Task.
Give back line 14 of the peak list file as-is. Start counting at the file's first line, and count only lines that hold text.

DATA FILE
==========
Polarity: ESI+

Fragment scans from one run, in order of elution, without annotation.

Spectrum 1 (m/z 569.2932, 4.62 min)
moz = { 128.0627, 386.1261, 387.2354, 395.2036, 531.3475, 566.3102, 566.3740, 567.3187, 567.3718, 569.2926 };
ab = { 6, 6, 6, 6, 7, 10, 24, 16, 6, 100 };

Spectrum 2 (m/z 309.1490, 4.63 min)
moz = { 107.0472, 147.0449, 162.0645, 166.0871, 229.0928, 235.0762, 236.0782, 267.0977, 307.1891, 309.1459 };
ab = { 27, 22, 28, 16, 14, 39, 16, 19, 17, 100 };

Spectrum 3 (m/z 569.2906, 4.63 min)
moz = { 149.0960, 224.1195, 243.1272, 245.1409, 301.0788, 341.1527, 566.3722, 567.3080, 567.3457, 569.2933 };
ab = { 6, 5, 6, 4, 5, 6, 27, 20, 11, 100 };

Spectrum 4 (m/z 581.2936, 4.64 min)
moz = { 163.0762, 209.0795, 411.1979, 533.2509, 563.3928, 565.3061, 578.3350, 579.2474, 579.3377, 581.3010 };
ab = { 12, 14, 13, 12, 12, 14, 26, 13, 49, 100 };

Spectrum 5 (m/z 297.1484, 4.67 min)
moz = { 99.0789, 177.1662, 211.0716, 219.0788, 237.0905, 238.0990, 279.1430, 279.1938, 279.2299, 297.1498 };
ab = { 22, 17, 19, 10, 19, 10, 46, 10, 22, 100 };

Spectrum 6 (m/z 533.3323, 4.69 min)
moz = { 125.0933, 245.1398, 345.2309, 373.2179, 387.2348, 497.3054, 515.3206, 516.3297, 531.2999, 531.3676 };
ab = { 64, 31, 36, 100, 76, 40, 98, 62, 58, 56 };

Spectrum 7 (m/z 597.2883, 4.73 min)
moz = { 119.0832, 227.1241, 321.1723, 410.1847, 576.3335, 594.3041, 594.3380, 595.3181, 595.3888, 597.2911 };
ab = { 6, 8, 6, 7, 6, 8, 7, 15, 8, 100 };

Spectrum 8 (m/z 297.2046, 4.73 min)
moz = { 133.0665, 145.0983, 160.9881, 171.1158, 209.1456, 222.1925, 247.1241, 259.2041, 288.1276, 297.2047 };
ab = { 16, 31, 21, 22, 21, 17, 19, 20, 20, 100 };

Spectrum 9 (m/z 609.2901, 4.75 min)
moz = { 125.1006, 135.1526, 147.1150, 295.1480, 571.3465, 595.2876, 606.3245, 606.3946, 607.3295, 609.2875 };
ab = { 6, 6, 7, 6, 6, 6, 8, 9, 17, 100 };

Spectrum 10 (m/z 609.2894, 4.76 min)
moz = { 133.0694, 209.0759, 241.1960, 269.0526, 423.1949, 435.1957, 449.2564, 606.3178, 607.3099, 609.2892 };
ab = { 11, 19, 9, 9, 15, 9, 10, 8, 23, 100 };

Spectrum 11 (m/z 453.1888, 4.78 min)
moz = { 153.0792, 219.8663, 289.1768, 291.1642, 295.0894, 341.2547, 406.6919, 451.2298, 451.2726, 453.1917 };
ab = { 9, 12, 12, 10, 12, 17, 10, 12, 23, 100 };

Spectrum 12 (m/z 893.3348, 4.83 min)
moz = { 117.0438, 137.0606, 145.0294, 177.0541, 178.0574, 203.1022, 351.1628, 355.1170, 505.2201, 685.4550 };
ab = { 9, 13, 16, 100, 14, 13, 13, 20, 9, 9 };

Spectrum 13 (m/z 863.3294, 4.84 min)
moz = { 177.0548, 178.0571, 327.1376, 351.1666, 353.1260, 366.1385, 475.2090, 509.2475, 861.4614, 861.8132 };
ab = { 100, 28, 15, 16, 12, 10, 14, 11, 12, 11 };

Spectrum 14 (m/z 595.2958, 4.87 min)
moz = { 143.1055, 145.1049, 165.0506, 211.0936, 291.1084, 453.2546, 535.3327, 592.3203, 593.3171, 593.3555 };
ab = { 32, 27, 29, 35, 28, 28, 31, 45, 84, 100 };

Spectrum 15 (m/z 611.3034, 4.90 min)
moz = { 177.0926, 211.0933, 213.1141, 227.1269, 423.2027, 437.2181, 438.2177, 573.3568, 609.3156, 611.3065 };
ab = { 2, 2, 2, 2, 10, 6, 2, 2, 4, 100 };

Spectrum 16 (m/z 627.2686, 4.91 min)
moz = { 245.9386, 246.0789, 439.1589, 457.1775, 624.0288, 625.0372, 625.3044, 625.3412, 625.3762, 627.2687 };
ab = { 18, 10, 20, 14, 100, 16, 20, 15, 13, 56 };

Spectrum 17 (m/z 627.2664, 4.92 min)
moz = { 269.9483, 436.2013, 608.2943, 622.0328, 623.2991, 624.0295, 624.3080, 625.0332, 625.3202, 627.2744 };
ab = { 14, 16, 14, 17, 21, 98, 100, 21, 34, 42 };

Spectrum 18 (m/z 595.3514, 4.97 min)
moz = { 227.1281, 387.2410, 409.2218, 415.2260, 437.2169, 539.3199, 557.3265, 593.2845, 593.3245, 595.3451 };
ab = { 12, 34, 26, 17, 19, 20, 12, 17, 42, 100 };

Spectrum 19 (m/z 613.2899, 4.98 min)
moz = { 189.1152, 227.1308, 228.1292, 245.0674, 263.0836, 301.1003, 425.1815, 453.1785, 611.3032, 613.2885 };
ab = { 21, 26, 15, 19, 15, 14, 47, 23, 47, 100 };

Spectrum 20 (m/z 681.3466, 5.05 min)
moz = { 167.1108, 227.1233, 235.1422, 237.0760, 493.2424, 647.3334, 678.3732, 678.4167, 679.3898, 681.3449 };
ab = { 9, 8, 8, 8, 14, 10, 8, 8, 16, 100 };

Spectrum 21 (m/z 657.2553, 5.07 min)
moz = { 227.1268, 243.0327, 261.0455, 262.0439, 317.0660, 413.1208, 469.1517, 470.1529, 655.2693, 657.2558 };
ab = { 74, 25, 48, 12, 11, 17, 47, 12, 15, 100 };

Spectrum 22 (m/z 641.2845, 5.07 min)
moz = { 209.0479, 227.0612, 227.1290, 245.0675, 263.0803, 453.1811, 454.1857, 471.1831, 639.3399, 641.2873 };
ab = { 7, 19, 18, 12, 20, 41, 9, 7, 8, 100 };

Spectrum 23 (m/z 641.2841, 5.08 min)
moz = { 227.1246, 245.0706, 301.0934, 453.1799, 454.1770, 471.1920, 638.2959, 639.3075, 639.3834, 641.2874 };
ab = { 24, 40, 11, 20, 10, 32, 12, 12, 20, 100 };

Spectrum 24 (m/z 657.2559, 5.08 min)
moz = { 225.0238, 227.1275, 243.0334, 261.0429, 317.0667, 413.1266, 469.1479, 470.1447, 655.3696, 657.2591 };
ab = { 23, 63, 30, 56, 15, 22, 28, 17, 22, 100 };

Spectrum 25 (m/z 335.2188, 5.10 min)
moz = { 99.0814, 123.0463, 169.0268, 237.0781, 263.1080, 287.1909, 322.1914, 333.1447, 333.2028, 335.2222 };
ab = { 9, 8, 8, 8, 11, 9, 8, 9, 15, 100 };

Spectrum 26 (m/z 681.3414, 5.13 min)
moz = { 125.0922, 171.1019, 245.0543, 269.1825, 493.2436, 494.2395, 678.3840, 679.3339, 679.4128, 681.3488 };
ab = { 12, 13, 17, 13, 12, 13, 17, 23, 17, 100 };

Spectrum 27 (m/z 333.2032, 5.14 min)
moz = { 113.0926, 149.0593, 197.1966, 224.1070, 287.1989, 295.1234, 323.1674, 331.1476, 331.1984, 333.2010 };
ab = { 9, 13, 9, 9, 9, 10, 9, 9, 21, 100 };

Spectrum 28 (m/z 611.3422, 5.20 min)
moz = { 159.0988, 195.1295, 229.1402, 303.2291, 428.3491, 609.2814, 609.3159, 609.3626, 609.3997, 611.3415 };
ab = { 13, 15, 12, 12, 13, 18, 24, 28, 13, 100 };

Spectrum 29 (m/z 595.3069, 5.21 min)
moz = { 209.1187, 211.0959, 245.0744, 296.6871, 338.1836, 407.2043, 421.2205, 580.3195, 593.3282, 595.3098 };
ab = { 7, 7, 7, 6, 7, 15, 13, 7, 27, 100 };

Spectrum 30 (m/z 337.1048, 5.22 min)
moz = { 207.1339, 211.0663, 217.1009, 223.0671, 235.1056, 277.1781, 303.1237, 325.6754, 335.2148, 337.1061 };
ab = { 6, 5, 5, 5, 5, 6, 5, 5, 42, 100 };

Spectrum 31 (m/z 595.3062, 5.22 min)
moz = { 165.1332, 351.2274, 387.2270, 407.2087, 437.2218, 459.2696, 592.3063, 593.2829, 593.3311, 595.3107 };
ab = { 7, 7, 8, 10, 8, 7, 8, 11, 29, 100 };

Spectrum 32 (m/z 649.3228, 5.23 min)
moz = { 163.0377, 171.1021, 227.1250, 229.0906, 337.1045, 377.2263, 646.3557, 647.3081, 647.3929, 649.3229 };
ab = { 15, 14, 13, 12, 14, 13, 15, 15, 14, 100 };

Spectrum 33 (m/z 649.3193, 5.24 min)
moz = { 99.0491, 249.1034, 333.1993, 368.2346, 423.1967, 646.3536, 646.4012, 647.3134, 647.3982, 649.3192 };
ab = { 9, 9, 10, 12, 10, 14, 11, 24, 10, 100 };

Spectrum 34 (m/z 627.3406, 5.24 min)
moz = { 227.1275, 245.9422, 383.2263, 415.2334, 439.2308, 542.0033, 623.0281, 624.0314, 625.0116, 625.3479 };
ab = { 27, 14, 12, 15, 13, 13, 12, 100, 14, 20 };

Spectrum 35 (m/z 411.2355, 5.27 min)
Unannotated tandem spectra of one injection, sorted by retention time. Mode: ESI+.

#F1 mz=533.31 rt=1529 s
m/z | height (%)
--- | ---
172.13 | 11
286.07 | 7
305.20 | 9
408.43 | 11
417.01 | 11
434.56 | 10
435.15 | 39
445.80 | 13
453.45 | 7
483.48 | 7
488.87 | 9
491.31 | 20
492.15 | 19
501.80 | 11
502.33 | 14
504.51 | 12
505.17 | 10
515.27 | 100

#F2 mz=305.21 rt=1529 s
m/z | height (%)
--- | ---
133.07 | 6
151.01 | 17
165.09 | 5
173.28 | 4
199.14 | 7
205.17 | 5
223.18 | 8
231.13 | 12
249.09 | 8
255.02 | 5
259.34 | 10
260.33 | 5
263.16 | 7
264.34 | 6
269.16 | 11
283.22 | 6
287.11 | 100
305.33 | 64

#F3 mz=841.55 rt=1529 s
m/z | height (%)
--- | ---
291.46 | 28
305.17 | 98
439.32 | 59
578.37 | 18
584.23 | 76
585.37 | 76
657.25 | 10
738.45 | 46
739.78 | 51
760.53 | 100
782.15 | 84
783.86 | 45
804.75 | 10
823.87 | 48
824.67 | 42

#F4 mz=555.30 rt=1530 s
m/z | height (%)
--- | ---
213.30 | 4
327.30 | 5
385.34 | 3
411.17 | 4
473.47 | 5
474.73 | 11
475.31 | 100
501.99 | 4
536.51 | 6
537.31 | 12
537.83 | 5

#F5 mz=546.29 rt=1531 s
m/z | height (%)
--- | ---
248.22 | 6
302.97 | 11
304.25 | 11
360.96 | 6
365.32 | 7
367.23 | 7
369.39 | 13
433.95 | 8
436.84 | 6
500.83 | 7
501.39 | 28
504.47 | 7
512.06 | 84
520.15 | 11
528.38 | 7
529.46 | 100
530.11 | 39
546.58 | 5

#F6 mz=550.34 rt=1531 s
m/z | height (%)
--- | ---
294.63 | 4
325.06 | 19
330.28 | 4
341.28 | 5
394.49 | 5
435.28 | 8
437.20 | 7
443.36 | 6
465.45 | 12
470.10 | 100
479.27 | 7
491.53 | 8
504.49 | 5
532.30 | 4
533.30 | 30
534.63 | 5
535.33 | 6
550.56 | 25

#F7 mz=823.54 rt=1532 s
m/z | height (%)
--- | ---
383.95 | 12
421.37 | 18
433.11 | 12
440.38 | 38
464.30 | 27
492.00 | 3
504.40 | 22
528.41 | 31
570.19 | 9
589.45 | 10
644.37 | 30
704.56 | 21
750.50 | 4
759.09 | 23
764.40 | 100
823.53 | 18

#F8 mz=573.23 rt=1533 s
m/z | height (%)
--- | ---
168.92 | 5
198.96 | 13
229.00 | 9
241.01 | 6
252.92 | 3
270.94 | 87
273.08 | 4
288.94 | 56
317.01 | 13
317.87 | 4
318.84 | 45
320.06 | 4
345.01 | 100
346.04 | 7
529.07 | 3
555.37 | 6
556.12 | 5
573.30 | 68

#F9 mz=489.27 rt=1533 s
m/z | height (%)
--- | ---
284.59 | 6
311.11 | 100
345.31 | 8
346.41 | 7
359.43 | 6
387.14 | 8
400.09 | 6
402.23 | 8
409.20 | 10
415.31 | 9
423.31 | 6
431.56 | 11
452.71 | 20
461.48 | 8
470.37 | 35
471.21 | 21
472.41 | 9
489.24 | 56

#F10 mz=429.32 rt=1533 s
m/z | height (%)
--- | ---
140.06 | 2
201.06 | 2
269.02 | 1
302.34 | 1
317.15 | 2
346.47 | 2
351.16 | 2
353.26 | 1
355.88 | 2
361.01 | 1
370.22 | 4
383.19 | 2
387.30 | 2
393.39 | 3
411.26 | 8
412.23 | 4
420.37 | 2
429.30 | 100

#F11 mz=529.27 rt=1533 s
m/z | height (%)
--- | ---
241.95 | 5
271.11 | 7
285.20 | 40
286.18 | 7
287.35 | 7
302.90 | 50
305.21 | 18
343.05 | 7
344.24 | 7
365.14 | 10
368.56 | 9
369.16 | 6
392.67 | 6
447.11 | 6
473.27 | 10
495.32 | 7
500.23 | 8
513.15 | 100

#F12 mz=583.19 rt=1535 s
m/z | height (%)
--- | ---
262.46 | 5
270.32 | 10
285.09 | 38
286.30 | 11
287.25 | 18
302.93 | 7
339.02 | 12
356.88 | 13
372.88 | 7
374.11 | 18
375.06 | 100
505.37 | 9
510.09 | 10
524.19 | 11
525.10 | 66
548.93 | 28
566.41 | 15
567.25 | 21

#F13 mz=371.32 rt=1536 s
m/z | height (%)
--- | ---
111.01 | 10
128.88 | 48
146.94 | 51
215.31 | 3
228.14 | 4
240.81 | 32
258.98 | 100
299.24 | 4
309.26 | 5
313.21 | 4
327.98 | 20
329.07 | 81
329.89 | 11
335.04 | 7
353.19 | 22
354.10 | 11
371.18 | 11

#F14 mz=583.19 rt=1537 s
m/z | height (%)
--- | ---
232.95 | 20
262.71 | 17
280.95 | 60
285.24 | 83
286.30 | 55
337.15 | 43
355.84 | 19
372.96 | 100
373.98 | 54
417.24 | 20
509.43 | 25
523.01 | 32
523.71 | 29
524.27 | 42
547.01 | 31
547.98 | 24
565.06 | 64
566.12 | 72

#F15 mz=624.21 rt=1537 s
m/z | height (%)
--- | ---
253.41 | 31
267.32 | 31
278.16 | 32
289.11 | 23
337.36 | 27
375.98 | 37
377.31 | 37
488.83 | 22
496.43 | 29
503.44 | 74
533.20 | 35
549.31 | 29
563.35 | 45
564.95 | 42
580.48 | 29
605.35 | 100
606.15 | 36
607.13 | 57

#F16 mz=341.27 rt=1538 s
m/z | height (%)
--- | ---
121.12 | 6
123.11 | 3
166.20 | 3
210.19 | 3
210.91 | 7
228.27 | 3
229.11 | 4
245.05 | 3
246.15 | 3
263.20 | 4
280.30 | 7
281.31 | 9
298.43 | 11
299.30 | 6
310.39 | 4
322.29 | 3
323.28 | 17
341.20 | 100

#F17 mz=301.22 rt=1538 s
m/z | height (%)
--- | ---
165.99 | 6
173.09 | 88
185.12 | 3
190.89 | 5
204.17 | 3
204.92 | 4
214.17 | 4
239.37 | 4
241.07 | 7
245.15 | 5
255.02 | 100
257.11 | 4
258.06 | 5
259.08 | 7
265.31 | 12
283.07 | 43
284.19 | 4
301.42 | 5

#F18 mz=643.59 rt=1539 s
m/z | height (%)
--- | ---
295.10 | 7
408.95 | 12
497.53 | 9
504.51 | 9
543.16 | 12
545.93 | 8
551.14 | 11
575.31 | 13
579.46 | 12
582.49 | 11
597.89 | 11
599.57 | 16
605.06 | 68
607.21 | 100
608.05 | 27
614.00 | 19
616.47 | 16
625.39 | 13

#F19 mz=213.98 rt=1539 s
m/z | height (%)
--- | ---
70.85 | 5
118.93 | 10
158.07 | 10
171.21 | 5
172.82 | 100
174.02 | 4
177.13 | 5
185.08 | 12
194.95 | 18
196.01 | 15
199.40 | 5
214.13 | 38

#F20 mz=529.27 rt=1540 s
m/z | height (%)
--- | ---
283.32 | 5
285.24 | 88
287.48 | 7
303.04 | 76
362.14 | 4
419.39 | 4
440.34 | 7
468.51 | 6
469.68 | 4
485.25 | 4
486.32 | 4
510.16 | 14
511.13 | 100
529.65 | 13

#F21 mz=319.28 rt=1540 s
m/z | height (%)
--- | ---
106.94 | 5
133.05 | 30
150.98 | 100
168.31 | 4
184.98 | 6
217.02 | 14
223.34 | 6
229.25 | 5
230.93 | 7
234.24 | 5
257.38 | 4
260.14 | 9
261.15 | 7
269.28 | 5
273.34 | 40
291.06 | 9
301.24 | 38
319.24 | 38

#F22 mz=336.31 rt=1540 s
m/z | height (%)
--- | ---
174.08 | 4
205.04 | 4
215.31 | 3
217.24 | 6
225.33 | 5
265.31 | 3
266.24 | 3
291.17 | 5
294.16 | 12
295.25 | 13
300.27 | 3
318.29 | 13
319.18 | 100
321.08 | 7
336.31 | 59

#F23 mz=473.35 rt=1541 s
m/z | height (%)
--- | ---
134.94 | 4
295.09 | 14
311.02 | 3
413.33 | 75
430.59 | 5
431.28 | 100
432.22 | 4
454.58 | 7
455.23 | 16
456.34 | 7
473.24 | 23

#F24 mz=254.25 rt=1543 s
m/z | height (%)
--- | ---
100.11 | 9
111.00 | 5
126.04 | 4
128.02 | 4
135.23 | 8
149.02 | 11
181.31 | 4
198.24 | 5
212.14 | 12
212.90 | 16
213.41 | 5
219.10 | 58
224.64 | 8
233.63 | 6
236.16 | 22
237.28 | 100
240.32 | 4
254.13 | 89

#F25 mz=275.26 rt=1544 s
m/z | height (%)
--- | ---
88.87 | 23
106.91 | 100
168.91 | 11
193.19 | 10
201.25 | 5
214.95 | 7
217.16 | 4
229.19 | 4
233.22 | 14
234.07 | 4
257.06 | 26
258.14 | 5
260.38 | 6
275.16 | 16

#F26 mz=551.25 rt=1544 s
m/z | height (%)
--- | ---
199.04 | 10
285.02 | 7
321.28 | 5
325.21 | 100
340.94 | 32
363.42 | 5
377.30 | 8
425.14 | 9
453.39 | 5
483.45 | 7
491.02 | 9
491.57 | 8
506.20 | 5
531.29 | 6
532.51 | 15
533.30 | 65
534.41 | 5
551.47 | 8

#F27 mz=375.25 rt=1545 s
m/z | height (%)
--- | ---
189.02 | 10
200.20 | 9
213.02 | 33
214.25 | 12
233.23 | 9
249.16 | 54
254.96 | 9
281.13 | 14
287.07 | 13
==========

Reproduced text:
ab = { 12, 14, 13, 12, 12, 14, 26, 13, 49, 100 };